Course Description

450.621 - The Self in Question: Readings in Lit & Psychol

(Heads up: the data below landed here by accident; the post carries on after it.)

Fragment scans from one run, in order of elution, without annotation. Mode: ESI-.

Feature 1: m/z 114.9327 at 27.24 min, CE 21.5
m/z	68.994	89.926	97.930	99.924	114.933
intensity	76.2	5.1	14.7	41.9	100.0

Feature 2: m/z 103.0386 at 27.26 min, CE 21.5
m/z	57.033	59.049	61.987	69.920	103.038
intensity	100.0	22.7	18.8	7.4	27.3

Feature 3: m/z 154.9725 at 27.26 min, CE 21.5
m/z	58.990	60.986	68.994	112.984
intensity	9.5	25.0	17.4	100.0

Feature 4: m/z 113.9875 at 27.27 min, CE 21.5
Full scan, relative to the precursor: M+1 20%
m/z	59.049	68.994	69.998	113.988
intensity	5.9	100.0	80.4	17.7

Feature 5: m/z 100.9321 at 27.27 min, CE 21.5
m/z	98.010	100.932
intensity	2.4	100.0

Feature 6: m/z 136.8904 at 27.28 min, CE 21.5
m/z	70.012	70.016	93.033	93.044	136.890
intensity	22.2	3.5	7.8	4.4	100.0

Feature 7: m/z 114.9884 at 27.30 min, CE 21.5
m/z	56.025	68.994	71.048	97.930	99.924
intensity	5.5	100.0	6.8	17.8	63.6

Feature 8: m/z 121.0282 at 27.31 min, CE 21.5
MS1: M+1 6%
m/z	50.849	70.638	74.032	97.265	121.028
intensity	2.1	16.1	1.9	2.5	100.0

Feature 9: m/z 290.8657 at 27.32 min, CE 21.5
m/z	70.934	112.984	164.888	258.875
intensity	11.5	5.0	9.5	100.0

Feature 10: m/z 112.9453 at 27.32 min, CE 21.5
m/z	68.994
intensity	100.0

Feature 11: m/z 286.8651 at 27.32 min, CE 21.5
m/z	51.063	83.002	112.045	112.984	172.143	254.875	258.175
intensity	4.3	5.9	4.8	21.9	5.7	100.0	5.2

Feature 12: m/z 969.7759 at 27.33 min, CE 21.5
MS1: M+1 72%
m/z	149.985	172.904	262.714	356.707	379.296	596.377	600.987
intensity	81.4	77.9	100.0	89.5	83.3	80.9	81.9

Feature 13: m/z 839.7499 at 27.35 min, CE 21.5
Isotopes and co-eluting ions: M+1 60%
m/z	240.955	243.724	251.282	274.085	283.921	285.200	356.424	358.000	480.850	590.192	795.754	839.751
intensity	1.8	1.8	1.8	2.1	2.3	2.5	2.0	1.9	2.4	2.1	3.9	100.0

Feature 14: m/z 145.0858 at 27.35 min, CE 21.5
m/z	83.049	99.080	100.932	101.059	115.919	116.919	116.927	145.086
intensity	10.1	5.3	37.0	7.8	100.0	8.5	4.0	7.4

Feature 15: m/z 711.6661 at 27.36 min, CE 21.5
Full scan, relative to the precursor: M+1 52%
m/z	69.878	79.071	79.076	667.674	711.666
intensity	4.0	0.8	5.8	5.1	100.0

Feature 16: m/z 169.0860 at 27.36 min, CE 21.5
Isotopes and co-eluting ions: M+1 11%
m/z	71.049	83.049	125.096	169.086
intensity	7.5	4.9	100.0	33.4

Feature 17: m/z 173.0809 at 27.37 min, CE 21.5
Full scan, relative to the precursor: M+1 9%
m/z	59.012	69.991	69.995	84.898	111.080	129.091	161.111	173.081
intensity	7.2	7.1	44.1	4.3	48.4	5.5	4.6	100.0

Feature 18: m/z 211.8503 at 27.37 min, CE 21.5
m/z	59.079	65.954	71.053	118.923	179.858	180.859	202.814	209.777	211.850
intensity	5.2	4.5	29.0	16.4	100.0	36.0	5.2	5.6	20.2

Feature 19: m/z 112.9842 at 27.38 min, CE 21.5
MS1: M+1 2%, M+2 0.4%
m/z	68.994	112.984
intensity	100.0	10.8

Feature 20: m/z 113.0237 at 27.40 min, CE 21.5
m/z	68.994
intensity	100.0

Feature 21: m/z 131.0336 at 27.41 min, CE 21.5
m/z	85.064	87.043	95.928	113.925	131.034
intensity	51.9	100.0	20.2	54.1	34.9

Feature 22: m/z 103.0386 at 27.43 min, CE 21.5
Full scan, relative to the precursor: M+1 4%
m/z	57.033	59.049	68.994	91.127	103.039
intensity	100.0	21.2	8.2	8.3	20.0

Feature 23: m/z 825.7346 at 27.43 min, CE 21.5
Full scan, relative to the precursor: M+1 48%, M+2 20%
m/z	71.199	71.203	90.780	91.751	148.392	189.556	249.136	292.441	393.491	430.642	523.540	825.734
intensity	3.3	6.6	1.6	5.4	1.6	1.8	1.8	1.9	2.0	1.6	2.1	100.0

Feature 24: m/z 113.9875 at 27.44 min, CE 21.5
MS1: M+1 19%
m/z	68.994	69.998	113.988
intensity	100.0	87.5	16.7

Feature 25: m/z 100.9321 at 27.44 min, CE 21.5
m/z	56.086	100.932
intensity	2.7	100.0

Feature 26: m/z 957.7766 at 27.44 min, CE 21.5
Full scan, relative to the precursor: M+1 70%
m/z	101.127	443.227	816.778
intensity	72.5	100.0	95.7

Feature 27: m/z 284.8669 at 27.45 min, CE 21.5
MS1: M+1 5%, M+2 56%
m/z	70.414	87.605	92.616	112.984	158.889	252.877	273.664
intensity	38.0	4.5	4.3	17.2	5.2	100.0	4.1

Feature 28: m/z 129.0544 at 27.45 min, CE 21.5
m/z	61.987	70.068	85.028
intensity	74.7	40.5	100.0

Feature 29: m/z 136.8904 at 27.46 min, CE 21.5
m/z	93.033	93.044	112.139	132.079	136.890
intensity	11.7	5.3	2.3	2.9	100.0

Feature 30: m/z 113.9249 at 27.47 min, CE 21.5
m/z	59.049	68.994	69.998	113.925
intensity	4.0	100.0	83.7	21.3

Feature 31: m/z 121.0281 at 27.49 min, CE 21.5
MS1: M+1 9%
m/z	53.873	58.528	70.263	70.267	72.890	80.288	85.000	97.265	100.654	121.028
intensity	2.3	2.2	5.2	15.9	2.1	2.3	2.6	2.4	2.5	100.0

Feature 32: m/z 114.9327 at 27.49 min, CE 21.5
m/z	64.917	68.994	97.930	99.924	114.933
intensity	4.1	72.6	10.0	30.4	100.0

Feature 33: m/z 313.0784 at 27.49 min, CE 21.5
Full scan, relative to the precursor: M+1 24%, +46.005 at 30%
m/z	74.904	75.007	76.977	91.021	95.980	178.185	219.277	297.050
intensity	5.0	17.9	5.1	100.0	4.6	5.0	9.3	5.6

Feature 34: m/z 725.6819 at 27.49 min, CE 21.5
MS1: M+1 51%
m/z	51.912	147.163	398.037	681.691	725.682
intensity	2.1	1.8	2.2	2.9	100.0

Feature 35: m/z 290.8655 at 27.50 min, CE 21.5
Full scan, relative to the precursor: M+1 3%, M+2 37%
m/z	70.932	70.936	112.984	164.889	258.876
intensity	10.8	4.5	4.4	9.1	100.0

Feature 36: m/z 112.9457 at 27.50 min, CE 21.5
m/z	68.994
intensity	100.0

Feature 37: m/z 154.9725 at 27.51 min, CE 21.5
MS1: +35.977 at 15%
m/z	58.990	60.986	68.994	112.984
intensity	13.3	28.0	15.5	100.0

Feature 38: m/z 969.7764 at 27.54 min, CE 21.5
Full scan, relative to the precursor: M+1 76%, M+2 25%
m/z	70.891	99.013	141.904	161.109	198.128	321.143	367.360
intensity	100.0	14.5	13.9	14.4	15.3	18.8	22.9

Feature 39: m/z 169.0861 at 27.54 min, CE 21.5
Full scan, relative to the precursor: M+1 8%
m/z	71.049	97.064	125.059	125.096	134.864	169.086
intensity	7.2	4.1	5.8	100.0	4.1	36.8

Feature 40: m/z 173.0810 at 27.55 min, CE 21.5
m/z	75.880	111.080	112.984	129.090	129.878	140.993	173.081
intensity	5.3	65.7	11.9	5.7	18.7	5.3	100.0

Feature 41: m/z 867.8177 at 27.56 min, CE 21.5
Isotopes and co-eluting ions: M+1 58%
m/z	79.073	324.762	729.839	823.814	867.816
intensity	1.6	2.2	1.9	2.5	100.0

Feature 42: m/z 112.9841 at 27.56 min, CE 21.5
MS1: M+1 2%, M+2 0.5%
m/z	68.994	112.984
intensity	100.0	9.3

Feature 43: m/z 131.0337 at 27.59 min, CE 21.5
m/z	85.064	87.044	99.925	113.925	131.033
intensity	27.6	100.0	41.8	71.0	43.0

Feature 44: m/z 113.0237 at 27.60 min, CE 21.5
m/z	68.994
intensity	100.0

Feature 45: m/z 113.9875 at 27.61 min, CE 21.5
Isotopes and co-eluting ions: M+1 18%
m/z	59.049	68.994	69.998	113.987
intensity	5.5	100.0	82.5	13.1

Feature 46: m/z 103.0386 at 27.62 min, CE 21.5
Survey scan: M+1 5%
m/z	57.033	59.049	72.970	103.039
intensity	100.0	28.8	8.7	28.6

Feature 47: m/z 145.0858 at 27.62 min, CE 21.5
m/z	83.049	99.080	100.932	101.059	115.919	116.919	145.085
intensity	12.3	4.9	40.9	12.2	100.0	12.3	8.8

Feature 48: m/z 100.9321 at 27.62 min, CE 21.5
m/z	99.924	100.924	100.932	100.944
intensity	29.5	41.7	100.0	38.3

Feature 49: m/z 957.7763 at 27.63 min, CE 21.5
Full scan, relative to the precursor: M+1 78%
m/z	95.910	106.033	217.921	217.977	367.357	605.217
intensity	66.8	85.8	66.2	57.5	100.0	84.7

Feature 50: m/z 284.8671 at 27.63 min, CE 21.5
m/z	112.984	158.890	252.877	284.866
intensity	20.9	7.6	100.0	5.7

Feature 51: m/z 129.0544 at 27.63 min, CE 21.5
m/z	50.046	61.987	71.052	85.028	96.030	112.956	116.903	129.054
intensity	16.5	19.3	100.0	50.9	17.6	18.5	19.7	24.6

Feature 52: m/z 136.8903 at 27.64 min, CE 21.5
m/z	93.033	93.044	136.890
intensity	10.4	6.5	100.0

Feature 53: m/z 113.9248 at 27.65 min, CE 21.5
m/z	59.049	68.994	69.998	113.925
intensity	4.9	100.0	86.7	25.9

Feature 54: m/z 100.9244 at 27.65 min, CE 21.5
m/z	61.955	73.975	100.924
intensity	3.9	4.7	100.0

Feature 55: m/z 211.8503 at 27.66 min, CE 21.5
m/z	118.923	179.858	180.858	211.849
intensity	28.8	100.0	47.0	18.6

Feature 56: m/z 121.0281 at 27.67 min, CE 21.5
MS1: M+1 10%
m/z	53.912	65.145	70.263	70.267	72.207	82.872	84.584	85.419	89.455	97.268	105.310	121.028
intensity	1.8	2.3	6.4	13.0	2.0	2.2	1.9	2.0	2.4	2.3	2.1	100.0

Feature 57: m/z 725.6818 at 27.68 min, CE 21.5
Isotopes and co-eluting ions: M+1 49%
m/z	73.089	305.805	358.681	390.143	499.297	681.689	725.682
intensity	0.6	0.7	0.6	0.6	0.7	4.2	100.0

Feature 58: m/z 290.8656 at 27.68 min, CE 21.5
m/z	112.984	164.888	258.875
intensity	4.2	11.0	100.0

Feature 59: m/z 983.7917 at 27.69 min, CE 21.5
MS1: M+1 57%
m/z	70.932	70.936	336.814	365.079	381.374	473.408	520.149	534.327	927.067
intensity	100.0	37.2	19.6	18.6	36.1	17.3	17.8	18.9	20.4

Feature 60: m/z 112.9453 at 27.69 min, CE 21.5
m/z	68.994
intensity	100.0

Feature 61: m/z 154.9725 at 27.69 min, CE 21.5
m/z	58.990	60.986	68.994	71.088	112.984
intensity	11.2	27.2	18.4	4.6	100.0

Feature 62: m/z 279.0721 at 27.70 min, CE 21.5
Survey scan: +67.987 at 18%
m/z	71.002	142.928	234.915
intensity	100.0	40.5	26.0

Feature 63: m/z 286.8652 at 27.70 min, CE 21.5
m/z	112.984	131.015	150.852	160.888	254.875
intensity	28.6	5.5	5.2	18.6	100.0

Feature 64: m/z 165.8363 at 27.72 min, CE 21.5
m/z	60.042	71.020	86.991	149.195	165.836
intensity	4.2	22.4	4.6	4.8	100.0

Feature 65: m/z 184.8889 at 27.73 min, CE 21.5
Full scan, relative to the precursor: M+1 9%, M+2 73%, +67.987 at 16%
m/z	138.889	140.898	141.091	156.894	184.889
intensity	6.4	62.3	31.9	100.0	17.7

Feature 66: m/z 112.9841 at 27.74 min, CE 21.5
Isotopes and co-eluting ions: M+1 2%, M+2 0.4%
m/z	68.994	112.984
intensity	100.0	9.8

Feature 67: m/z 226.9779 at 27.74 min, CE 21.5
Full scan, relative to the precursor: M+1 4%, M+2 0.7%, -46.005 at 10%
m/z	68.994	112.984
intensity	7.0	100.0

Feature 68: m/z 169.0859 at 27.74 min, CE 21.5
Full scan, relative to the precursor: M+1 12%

What is a "self" and what is its nature? Is the self discovered or invented? Is it synonymous with character, with personality, with soul? Or is the self primarily a storyline? Thinkers throughout the ages have probed the riddle of our human identity and come to distinctly differing conclusions. Buddha considered the self an illusion, while for Plato, the self is a slumbering sage. For Freud, it is an instinctual hunger; for Sartre, a useless passion; for B.F. Skinner, a machine; for Buckminster Fuller, a verb. Modern literature and psychology have further complicated our conceptions of selfhood, challenging traditional notions of the stable ego and expanding our understanding of personal identity to include race, class, gender, and culture. From 'selves in the making' to 'selves under siege,' from the lonely, existential self to the transpersonal, communal self, in this class we explore questions of selfhood from the perspectives of literature and psychology –two key disciplines devoted to understanding the perplexities of human nature. We consider the approaches of Freudian, Jungian, feminist, Buddhist, Marxist, and existential psychologists, and we read literary selections by Kafka, Thomas Mann, Saul Bellow, Toni Morrison, Milan Kundera, Margaret Atwood, and Z.Z. Packer. Our interdisciplinary focus will enable us to see the ways in which psychology and literature illuminate and enrich each other-and also where they are in conflict, both in their methodologies and in their basic assumptions about the "knowability" of human nature and behavior.